A Literary Look at the Art of Snow Sculpting

Artwork by Andrew Goldsworthy.

With a blanket of fallen nature – bright white sky reflecting bright white snow – something special starts this morning slow. I brew coffee with a contemplative gaze toward the yard; my thoughts are upon the cold covering that lays a new scene on sights I have found to be predictable.

I hold a hot morning mug and an empty mind, sipping slow and watching the quiet sheet sit motionless through the steam rising from my cup. It’s a meditative snowy morning, the roads a silent creamy river. There is no wind, no birds, and I step on the porch for a deep breath of heavy winter.

Looking around I don’t see hidden truths about the powers of God, I’m just taking a break; the peaceful air is teaching me to relax. Snow sits fat and heavy, as if enjoying a leisurely nap across town. The thick air of stillness leads me into meditation, an emptiness of thoughts. For now, I forget what I know – I forget about bills I need to pay and what errands need running. I find the beautiful peace.

I soon hear the only audible noise, a gentle rumble dampened in the foam floor off in the eastern horizon. It gets louder, closer, and I hear concrete scraping. The plow is here, a faithful and heroic Moses of winter America parting the White Sea for the escape from silence. It carries a sense of hurry and motivation for the day to begin. Even I have an eager fire under my toes to put on my boots.

The view now is drastically different; snow lays heavy through the woods and on rooftops while a straight slush carpet escorts vehicles around. People are out now, engines blasting to work, mugs filling at the café and blowers shoveling walkways. Birds start to peek out to see what the hubbub is about as a gentle breeze floats through town in an air of grayness. Only a few hours have passed since sunrise, that melancholy illumination of joyful clouds, and beauty is dissipating.

Being the community of beings that humans are, all minds become a unitary fade of winter movement. As a musical, the cars’ engines start together, windows dust off, and coats zip up. Our world within the world is afoot. With a Fish Creek bustle the day begins.

Plow piles are all over town. These mounds of snow have been unseated from their families and placed into the convenience of our travels. They cry out for the lethargy of their nap seen only a few hours ago. Round mounds of doze-formed snow, asking for a beautiful face, sit patient while the two-legged citizens rush for their tools. It is time to sculpt.

I grab a friend and a shovel to find the nearest stranger. We walk around in hopes of helping an innocent soul in their new sad situation, a humble heart who is helpless and dirty. We see a thick carpet from the road rolled up and dumped off at a corner. Perfect.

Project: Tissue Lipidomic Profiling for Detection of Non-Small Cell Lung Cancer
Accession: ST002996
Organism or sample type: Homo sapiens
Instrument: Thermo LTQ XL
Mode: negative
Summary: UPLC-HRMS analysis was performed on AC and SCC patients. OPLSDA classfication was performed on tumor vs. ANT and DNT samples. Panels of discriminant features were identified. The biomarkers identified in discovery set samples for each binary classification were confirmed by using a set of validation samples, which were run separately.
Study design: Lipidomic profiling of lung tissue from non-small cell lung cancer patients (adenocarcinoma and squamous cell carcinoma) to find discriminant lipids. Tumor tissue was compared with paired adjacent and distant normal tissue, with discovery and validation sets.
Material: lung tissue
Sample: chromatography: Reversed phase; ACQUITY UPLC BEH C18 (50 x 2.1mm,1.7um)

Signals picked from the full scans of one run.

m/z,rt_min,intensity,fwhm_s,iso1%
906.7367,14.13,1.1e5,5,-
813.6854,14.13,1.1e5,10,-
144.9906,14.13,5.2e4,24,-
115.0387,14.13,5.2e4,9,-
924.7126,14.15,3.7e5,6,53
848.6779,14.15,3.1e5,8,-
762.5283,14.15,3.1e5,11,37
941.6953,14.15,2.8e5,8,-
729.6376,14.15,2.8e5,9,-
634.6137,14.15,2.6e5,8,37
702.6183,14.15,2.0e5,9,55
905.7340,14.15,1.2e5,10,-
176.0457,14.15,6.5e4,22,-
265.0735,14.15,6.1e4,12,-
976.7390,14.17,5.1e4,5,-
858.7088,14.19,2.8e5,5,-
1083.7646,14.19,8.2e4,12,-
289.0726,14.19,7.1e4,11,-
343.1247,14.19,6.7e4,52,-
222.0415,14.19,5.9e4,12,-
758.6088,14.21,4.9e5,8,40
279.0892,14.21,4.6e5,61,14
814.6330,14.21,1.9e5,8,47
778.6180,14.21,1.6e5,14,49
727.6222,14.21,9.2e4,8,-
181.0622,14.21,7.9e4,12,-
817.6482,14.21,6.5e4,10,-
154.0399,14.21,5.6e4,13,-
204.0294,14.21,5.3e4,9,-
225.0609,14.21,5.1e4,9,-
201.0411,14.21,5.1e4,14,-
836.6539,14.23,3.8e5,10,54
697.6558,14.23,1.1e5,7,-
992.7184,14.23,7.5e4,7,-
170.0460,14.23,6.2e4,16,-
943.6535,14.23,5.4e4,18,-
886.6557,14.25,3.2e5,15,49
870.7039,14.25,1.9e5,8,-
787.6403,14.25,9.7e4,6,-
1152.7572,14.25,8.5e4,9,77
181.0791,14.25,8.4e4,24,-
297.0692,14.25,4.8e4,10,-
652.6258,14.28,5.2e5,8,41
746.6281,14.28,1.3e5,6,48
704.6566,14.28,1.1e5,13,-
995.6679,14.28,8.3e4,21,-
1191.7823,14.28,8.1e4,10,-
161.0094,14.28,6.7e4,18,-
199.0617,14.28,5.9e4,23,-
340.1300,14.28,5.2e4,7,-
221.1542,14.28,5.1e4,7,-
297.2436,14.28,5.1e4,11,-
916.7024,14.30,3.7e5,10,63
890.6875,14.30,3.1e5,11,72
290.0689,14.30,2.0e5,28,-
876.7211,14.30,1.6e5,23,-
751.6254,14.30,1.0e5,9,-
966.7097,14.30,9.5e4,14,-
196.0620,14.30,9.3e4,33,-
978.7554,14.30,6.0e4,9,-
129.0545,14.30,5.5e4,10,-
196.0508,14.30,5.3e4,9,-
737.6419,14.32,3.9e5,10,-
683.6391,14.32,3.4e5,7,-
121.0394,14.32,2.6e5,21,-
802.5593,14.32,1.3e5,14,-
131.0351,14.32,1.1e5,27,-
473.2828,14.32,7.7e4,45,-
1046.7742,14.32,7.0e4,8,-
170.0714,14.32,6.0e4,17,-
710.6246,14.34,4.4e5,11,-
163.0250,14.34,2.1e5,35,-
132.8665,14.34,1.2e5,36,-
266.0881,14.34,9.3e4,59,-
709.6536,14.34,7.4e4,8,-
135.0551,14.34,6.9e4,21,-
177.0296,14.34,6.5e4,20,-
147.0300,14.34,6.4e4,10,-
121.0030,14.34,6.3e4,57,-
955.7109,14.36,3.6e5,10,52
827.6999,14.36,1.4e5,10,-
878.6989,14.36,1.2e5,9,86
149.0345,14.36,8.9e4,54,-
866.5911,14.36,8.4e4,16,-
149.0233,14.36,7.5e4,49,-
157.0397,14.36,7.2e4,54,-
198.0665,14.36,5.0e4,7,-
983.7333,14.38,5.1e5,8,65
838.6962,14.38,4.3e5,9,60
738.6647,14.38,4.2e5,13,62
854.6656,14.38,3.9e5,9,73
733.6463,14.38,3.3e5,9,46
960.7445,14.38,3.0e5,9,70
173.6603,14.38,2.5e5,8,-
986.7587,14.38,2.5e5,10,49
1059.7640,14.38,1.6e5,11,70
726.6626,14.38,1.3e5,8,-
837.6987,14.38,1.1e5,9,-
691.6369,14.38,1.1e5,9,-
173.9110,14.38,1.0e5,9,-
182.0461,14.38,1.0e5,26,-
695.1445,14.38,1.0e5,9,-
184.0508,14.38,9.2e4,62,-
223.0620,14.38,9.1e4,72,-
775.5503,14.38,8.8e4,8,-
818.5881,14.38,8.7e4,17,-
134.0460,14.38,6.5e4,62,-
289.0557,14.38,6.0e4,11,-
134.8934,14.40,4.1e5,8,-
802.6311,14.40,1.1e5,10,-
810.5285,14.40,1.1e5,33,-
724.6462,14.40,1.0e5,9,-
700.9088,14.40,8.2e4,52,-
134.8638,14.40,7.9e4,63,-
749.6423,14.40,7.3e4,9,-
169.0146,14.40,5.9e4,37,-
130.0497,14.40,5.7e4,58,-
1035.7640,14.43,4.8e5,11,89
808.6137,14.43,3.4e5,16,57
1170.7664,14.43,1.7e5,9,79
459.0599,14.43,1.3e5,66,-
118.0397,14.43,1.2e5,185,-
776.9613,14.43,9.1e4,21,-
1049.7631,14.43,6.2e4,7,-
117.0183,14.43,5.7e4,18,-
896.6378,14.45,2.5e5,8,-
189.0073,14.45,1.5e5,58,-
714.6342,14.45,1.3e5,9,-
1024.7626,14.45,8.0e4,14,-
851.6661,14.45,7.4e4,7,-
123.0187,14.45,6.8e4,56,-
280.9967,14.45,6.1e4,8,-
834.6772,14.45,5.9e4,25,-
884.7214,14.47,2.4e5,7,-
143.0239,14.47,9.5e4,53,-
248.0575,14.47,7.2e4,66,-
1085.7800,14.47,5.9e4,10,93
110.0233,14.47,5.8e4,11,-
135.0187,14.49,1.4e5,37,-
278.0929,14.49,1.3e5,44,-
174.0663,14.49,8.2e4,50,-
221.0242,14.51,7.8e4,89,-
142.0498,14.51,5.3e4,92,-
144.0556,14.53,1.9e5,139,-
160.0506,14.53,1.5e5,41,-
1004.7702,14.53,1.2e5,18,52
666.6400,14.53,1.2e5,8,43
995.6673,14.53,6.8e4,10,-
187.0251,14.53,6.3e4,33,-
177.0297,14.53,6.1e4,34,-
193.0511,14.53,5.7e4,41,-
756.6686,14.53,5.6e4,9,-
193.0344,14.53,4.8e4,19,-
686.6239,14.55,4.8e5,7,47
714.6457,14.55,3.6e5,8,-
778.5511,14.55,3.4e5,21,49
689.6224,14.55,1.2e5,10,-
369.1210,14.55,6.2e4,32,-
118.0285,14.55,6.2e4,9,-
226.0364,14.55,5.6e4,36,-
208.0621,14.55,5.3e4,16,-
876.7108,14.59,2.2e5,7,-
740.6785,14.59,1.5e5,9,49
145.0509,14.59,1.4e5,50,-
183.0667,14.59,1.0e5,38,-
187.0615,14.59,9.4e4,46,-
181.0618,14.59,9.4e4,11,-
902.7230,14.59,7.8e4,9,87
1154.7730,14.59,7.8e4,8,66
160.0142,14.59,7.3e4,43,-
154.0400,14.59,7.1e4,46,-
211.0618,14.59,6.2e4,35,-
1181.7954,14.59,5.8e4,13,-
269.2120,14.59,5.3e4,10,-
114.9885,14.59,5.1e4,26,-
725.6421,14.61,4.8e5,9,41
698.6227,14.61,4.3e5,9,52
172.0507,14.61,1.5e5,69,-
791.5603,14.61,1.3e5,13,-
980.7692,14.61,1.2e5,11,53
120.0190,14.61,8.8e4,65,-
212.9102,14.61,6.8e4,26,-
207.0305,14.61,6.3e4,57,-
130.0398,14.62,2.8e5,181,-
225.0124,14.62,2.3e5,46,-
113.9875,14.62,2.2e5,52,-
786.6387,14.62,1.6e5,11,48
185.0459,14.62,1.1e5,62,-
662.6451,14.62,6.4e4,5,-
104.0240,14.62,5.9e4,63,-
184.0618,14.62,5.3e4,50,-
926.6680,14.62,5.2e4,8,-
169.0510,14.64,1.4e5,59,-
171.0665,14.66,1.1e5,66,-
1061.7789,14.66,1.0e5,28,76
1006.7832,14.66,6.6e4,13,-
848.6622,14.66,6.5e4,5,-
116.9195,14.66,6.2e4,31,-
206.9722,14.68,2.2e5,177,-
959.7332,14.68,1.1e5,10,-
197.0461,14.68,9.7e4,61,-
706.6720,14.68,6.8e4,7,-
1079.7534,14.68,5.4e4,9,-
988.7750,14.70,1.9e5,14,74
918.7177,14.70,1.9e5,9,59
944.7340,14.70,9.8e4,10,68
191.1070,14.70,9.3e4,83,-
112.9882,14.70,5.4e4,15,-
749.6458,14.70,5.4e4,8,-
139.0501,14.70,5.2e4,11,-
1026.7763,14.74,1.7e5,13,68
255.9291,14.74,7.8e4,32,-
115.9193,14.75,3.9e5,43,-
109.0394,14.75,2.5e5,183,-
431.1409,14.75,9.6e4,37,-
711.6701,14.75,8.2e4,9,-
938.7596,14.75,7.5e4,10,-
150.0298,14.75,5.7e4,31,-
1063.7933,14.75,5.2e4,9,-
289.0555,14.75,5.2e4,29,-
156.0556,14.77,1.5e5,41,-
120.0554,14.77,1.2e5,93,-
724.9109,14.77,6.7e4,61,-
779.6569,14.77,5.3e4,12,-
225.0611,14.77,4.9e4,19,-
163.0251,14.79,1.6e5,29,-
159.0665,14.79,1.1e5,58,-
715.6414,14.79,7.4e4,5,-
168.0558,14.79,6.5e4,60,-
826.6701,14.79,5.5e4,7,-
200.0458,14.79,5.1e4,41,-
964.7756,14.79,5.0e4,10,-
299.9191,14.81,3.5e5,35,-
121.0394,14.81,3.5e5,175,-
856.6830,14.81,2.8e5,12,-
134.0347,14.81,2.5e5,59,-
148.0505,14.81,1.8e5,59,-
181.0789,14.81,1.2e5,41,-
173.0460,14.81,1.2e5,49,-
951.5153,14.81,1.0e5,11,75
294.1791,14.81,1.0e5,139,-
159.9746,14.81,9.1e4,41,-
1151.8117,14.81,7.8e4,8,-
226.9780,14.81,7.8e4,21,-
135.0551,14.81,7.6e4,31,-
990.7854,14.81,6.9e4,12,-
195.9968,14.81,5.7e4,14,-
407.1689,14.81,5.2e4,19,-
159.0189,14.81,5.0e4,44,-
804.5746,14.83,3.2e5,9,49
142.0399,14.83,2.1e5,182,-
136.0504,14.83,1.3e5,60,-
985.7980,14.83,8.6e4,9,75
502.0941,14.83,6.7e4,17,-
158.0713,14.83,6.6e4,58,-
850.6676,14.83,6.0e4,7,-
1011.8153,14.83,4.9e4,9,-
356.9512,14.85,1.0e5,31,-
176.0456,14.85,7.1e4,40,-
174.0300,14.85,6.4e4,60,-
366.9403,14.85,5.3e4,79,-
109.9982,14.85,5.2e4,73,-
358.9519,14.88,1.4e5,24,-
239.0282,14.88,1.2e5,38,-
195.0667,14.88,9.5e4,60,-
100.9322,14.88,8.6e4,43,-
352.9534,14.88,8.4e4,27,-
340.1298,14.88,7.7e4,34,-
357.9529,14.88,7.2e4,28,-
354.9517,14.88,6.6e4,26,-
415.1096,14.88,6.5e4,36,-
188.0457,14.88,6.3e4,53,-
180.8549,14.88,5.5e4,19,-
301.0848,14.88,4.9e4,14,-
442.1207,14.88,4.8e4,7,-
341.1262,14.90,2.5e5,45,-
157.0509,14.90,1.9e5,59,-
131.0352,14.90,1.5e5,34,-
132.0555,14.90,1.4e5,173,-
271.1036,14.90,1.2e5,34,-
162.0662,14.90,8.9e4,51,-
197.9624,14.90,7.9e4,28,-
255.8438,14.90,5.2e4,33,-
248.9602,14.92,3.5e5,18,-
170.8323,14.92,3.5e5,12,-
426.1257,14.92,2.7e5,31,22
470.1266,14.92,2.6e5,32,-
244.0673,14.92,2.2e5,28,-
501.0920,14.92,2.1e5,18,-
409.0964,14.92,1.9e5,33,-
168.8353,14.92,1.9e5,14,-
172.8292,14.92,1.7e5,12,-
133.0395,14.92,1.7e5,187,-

In sculpting we don’t act much in the creation process by planning and pouring over drawings. Rather, we re-create. We take a pile of snow and listen to what it is asking us to become. The great sculptor Michelangelo said, “The best of artists has no conception that the marble alone does not contain within itself.” Being mindful of these words, we don’t perform any artistic act of mastery. We help a mound of snow grow into what it seems to be: a bold creature whimsically reigning over its graying kingdom. Le Mar is his name, and he oversees the slow depredation of his natural home.

Dave Lueck and Dawn Patel partake in an impromptu snow carving in downtown Fish Creek.

I suppose snow sculpting can be a bit like this. There are professionals winning competitions in Breckenridge and sharing a talent with the world, but the majority of creation happens subtly. I re-create things for the joy of imagination; it may sound childish, but it’s art. When I allow time for expression, my mind seems to bloom.

However, many times when I read the news or hear the radio and I become one with this brave new world, I develop judgment and hatred. In such a sad machine of a human conquering place, my expressions of natural beauty are sometimes few and far between. I look to the stars and question “Why?” while they shine back, giddy in relaxation, trying to whisper words of knowledge. My trouble is taking the callused hands off my ears to listen.

Artwork by Andrew Goldsworthy.

This land speaks, and it’s depressing when it takes a major earthen makeover for me to hear it. I love Andrew Goldsworthy, a British artist, who takes the small creations of the natural world and mends them subtly. He has an eye for the always-present behaviors of the land, taking pieces from the earth and re-creating them to jump at the eye. He shows geology in a new light.

All too often, my gaze never leaves the road. I don’t see the danger of the wind or the beauty of a falling leaf. I live safely but expressionless. Recreation opens my mind to snowfall and wildfires and life of the deserts – the unpredictable elements of life.